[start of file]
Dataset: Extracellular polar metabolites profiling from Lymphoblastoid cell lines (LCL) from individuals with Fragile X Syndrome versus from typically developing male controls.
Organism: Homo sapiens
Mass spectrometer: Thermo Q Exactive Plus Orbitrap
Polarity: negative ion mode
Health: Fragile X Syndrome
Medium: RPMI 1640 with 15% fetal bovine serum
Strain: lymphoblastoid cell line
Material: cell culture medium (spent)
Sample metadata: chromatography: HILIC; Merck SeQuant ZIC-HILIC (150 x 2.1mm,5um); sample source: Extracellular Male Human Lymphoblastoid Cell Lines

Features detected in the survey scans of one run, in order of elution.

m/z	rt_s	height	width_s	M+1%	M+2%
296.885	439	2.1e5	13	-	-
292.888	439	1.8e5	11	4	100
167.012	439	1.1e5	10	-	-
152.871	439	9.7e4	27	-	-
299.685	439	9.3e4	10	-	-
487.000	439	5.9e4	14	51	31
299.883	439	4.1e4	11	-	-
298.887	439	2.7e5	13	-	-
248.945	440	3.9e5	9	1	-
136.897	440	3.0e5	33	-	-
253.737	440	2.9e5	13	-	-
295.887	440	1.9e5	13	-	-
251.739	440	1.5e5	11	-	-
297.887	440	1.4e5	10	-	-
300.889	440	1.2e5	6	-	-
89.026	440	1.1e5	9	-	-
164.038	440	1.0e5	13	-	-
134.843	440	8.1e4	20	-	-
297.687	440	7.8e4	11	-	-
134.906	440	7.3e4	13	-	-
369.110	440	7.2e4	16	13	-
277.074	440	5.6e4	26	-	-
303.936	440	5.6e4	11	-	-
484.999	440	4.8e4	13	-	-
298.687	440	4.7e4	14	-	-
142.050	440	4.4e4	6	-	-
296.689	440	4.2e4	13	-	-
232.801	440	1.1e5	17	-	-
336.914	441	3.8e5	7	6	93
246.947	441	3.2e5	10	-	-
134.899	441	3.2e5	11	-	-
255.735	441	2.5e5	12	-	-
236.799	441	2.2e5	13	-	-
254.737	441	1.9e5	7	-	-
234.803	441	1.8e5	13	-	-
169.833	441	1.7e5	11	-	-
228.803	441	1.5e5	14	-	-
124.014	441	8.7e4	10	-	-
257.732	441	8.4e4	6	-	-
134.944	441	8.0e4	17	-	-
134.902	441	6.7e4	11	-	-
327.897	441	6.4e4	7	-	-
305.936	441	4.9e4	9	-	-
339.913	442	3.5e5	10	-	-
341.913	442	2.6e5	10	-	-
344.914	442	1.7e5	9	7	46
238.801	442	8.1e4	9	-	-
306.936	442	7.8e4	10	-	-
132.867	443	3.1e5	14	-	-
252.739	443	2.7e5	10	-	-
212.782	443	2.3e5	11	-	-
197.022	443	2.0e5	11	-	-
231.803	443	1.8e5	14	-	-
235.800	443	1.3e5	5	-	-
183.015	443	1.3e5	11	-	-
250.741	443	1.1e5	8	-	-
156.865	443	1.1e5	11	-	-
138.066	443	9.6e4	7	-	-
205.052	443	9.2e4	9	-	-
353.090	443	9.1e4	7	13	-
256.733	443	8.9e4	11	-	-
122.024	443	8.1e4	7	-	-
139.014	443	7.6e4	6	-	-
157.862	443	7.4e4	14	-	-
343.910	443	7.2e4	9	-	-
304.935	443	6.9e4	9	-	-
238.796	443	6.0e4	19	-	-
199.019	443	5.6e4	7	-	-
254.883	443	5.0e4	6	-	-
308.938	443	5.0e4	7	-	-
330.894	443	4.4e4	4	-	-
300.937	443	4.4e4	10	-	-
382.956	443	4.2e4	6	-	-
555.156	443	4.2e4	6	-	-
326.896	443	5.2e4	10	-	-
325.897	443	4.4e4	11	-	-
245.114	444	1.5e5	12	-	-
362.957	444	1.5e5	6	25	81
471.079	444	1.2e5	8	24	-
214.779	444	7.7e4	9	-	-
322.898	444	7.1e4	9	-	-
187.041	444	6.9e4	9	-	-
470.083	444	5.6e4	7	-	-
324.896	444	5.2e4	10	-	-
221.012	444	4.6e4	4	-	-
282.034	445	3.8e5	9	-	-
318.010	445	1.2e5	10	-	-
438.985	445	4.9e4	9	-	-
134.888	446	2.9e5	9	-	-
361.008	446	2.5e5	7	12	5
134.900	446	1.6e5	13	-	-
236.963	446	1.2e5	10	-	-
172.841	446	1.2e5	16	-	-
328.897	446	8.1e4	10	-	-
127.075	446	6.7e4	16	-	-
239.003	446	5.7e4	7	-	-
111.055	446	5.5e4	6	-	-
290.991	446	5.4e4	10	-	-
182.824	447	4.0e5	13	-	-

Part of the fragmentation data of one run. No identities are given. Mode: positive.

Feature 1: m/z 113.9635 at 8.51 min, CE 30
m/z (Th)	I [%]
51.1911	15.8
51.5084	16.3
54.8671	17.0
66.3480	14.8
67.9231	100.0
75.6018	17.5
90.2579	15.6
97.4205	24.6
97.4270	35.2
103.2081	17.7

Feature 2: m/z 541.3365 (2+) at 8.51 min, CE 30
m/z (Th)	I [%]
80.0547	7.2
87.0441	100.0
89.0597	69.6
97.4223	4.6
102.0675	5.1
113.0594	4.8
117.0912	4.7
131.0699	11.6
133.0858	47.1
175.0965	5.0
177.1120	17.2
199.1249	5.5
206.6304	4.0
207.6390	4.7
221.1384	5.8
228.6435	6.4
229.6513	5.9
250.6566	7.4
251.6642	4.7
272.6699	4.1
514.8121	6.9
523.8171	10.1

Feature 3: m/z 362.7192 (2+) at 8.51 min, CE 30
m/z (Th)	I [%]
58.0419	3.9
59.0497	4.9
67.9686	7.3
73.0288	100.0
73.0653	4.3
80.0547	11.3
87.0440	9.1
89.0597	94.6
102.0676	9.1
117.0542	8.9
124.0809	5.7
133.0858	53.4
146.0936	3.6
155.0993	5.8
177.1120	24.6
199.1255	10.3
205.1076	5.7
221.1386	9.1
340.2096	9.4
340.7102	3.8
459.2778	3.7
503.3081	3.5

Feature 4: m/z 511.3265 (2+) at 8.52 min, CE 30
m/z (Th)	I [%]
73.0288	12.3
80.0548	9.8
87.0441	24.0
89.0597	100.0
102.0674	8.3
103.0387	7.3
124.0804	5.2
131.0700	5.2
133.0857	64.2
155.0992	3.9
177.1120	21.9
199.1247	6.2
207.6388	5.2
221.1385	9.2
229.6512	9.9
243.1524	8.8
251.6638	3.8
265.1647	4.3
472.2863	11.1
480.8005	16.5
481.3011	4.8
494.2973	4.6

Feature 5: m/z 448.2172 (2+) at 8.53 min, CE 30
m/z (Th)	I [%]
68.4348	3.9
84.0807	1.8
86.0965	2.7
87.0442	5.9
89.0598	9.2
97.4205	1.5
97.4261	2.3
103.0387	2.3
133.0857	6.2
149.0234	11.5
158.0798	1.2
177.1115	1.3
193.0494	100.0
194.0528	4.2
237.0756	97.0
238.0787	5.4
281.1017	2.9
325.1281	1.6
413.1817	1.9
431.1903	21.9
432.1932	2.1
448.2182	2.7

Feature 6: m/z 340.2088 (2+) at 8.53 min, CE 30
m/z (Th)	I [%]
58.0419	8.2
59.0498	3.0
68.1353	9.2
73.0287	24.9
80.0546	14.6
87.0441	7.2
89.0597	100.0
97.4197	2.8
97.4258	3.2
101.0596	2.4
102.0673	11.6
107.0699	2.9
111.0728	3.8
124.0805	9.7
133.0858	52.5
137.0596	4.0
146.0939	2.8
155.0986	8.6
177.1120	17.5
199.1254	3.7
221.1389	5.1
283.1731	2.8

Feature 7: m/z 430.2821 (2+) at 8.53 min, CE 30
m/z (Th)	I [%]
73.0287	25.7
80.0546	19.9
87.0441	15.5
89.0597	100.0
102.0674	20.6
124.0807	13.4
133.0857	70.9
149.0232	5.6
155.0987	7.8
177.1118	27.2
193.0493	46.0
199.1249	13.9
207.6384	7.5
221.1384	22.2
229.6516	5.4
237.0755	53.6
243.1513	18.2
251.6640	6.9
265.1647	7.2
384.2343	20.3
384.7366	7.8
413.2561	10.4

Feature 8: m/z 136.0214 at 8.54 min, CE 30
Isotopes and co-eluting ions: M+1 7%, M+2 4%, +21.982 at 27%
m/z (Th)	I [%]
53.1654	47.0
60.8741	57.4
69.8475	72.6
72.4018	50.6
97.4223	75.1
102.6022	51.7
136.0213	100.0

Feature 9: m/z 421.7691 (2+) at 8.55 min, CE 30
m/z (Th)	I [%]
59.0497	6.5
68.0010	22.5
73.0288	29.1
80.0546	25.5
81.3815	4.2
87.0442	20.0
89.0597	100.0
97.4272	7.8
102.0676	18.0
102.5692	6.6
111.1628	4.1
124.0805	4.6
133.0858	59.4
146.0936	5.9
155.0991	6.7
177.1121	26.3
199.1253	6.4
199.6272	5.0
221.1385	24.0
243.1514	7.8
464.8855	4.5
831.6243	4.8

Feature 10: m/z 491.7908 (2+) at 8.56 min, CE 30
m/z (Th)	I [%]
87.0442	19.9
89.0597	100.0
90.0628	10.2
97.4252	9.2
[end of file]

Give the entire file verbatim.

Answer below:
Dataset: Extracellular polar metabolites profiling from Lymphoblastoid cell lines (LCL) from individuals with Fragile X Syndrome versus from typically developing male controls.
Organism: Homo sapiens
Mass spectrometer: Thermo Q Exactive Plus Orbitrap
Polarity: negative ion mode
Health: Fragile X Syndrome
Medium: RPMI 1640 with 15% fetal bovine serum
Strain: lymphoblastoid cell line
Material: cell culture medium (spent)
Sample metadata: chromatography: HILIC; Merck SeQuant ZIC-HILIC (150 x 2.1mm,5um); sample source: Extracellular Male Human Lymphoblastoid Cell Lines

Features detected in the survey scans of one run, in order of elution.

m/z	rt_s	height	width_s	M+1%	M+2%
296.885	439	2.1e5	13	-	-
292.888	439	1.8e5	11	4	100
167.012	439	1.1e5	10	-	-
152.871	439	9.7e4	27	-	-
299.685	439	9.3e4	10	-	-
487.000	439	5.9e4	14	51	31
299.883	439	4.1e4	11	-	-
298.887	439	2.7e5	13	-	-
248.945	440	3.9e5	9	1	-
136.897	440	3.0e5	33	-	-
253.737	440	2.9e5	13	-	-
295.887	440	1.9e5	13	-	-
251.739	440	1.5e5	11	-	-
297.887	440	1.4e5	10	-	-
300.889	440	1.2e5	6	-	-
89.026	440	1.1e5	9	-	-
164.038	440	1.0e5	13	-	-
134.843	440	8.1e4	20	-	-
297.687	440	7.8e4	11	-	-
134.906	440	7.3e4	13	-	-
369.110	440	7.2e4	16	13	-
277.074	440	5.6e4	26	-	-
303.936	440	5.6e4	11	-	-
484.999	440	4.8e4	13	-	-
298.687	440	4.7e4	14	-	-
142.050	440	4.4e4	6	-	-
296.689	440	4.2e4	13	-	-
232.801	440	1.1e5	17	-	-
336.914	441	3.8e5	7	6	93
246.947	441	3.2e5	10	-	-
134.899	441	3.2e5	11	-	-
255.735	441	2.5e5	12	-	-
236.799	441	2.2e5	13	-	-
254.737	441	1.9e5	7	-	-
234.803	441	1.8e5	13	-	-
169.833	441	1.7e5	11	-	-
228.803	441	1.5e5	14	-	-
124.014	441	8.7e4	10	-	-
257.732	441	8.4e4	6	-	-
134.944	441	8.0e4	17	-	-
134.902	441	6.7e4	11	-	-
327.897	441	6.4e4	7	-	-
305.936	441	4.9e4	9	-	-
339.913	442	3.5e5	10	-	-
341.913	442	2.6e5	10	-	-
344.914	442	1.7e5	9	7	46
238.801	442	8.1e4	9	-	-
306.936	442	7.8e4	10	-	-
132.867	443	3.1e5	14	-	-
252.739	443	2.7e5	10	-	-
212.782	443	2.3e5	11	-	-
197.022	443	2.0e5	11	-	-
231.803	443	1.8e5	14	-	-
235.800	443	1.3e5	5	-	-
183.015	443	1.3e5	11	-	-
250.741	443	1.1e5	8	-	-
156.865	443	1.1e5	11	-	-
138.066	443	9.6e4	7	-	-
205.052	443	9.2e4	9	-	-
353.090	443	9.1e4	7	13	-
256.733	443	8.9e4	11	-	-
122.024	443	8.1e4	7	-	-
139.014	443	7.6e4	6	-	-
157.862	443	7.4e4	14	-	-
343.910	443	7.2e4	9	-	-
304.935	443	6.9e4	9	-	-
238.796	443	6.0e4	19	-	-
199.019	443	5.6e4	7	-	-
254.883	443	5.0e4	6	-	-
308.938	443	5.0e4	7	-	-
330.894	443	4.4e4	4	-	-
300.937	443	4.4e4	10	-	-
382.956	443	4.2e4	6	-	-
555.156	443	4.2e4	6	-	-
326.896	443	5.2e4	10	-	-
325.897	443	4.4e4	11	-	-
245.114	444	1.5e5	12	-	-
362.957	444	1.5e5	6	25	81
471.079	444	1.2e5	8	24	-
214.779	444	7.7e4	9	-	-
322.898	444	7.1e4	9	-	-
187.041	444	6.9e4	9	-	-
470.083	444	5.6e4	7	-	-
324.896	444	5.2e4	10	-	-
221.012	444	4.6e4	4	-	-
282.034	445	3.8e5	9	-	-
318.010	445	1.2e5	10	-	-
438.985	445	4.9e4	9	-	-
134.888	446	2.9e5	9	-	-
361.008	446	2.5e5	7	12	5
134.900	446	1.6e5	13	-	-
236.963	446	1.2e5	10	-	-
172.841	446	1.2e5	16	-	-
328.897	446	8.1e4	10	-	-
127.075	446	6.7e4	16	-	-
239.003	446	5.7e4	7	-	-
111.055	446	5.5e4	6	-	-
290.991	446	5.4e4	10	-	-
182.824	447	4.0e5	13	-	-

Part of the fragmentation data of one run. No identities are given. Mode: positive.

Feature 1: m/z 113.9635 at 8.51 min, CE 30
m/z (Th)	I [%]
51.1911	15.8
51.5084	16.3
54.8671	17.0
66.3480	14.8
67.9231	100.0
75.6018	17.5
90.2579	15.6
97.4205	24.6
97.4270	35.2
103.2081	17.7

Feature 2: m/z 541.3365 (2+) at 8.51 min, CE 30
m/z (Th)	I [%]
80.0547	7.2
87.0441	100.0
89.0597	69.6
97.4223	4.6
102.0675	5.1
113.0594	4.8
117.0912	4.7
131.0699	11.6
133.0858	47.1
175.0965	5.0
177.1120	17.2
199.1249	5.5
206.6304	4.0
207.6390	4.7
221.1384	5.8
228.6435	6.4
229.6513	5.9
250.6566	7.4
251.6642	4.7
272.6699	4.1
514.8121	6.9
523.8171	10.1

Feature 3: m/z 362.7192 (2+) at 8.51 min, CE 30
m/z (Th)	I [%]
58.0419	3.9
59.0497	4.9
67.9686	7.3
73.0288	100.0
73.0653	4.3
80.0547	11.3
87.0440	9.1
89.0597	94.6
102.0676	9.1
117.0542	8.9
124.0809	5.7
133.0858	53.4
146.0936	3.6
155.0993	5.8
177.1120	24.6
199.1255	10.3
205.1076	5.7
221.1386	9.1
340.2096	9.4
340.7102	3.8
459.2778	3.7
503.3081	3.5

Feature 4: m/z 511.3265 (2+) at 8.52 min, CE 30
m/z (Th)	I [%]
73.0288	12.3
80.0548	9.8
87.0441	24.0
89.0597	100.0
102.0674	8.3
103.0387	7.3
124.0804	5.2
131.0700	5.2
133.0857	64.2
155.0992	3.9
177.1120	21.9
199.1247	6.2
207.6388	5.2
221.1385	9.2
229.6512	9.9
243.1524	8.8
251.6638	3.8
265.1647	4.3
472.2863	11.1
480.8005	16.5
481.3011	4.8
494.2973	4.6

Feature 5: m/z 448.2172 (2+) at 8.53 min, CE 30
m/z (Th)	I [%]
68.4348	3.9
84.0807	1.8
86.0965	2.7
87.0442	5.9
89.0598	9.2
97.4205	1.5
97.4261	2.3
103.0387	2.3
133.0857	6.2
149.0234	11.5
158.0798	1.2
177.1115	1.3
193.0494	100.0
194.0528	4.2
237.0756	97.0
238.0787	5.4
281.1017	2.9
325.1281	1.6
413.1817	1.9
431.1903	21.9
432.1932	2.1
448.2182	2.7

Feature 6: m/z 340.2088 (2+) at 8.53 min, CE 30
m/z (Th)	I [%]
58.0419	8.2
59.0498	3.0
68.1353	9.2
73.0287	24.9
80.0546	14.6
87.0441	7.2
89.0597	100.0
97.4197	2.8
97.4258	3.2
101.0596	2.4
102.0673	11.6
107.0699	2.9
111.0728	3.8
124.0805	9.7
133.0858	52.5
137.0596	4.0
146.0939	2.8
155.0986	8.6
177.1120	17.5
199.1254	3.7
221.1389	5.1
283.1731	2.8

Feature 7: m/z 430.2821 (2+) at 8.53 min, CE 30
m/z (Th)	I [%]
73.0287	25.7
80.0546	19.9
87.0441	15.5
89.0597	100.0
102.0674	20.6
124.0807	13.4
133.0857	70.9
149.0232	5.6
155.0987	7.8
177.1118	27.2
193.0493	46.0
199.1249	13.9
207.6384	7.5
221.1384	22.2
229.6516	5.4
237.0755	53.6
243.1513	18.2
251.6640	6.9
265.1647	7.2
384.2343	20.3
384.7366	7.8
413.2561	10.4

Feature 8: m/z 136.0214 at 8.54 min, CE 30
Isotopes and co-eluting ions: M+1 7%, M+2 4%, +21.982 at 27%
m/z (Th)	I [%]
53.1654	47.0
60.8741	57.4
69.8475	72.6
72.4018	50.6
97.4223	75.1
102.6022	51.7
136.0213	100.0

Feature 9: m/z 421.7691 (2+) at 8.55 min, CE 30
m/z (Th)	I [%]
59.0497	6.5
68.0010	22.5
73.0288	29.1
80.0546	25.5
81.3815	4.2
87.0442	20.0
89.0597	100.0
97.4272	7.8
102.0676	18.0
102.5692	6.6
111.1628	4.1
124.0805	4.6
133.0858	59.4
146.0936	5.9
155.0991	6.7
177.1121	26.3
199.1253	6.4
199.6272	5.0
221.1385	24.0
243.1514	7.8
464.8855	4.5
831.6243	4.8

Feature 10: m/z 491.7908 (2+) at 8.56 min, CE 30
m/z (Th)	I [%]
87.0442	19.9
89.0597	100.0
90.0628	10.2
97.4252	9.2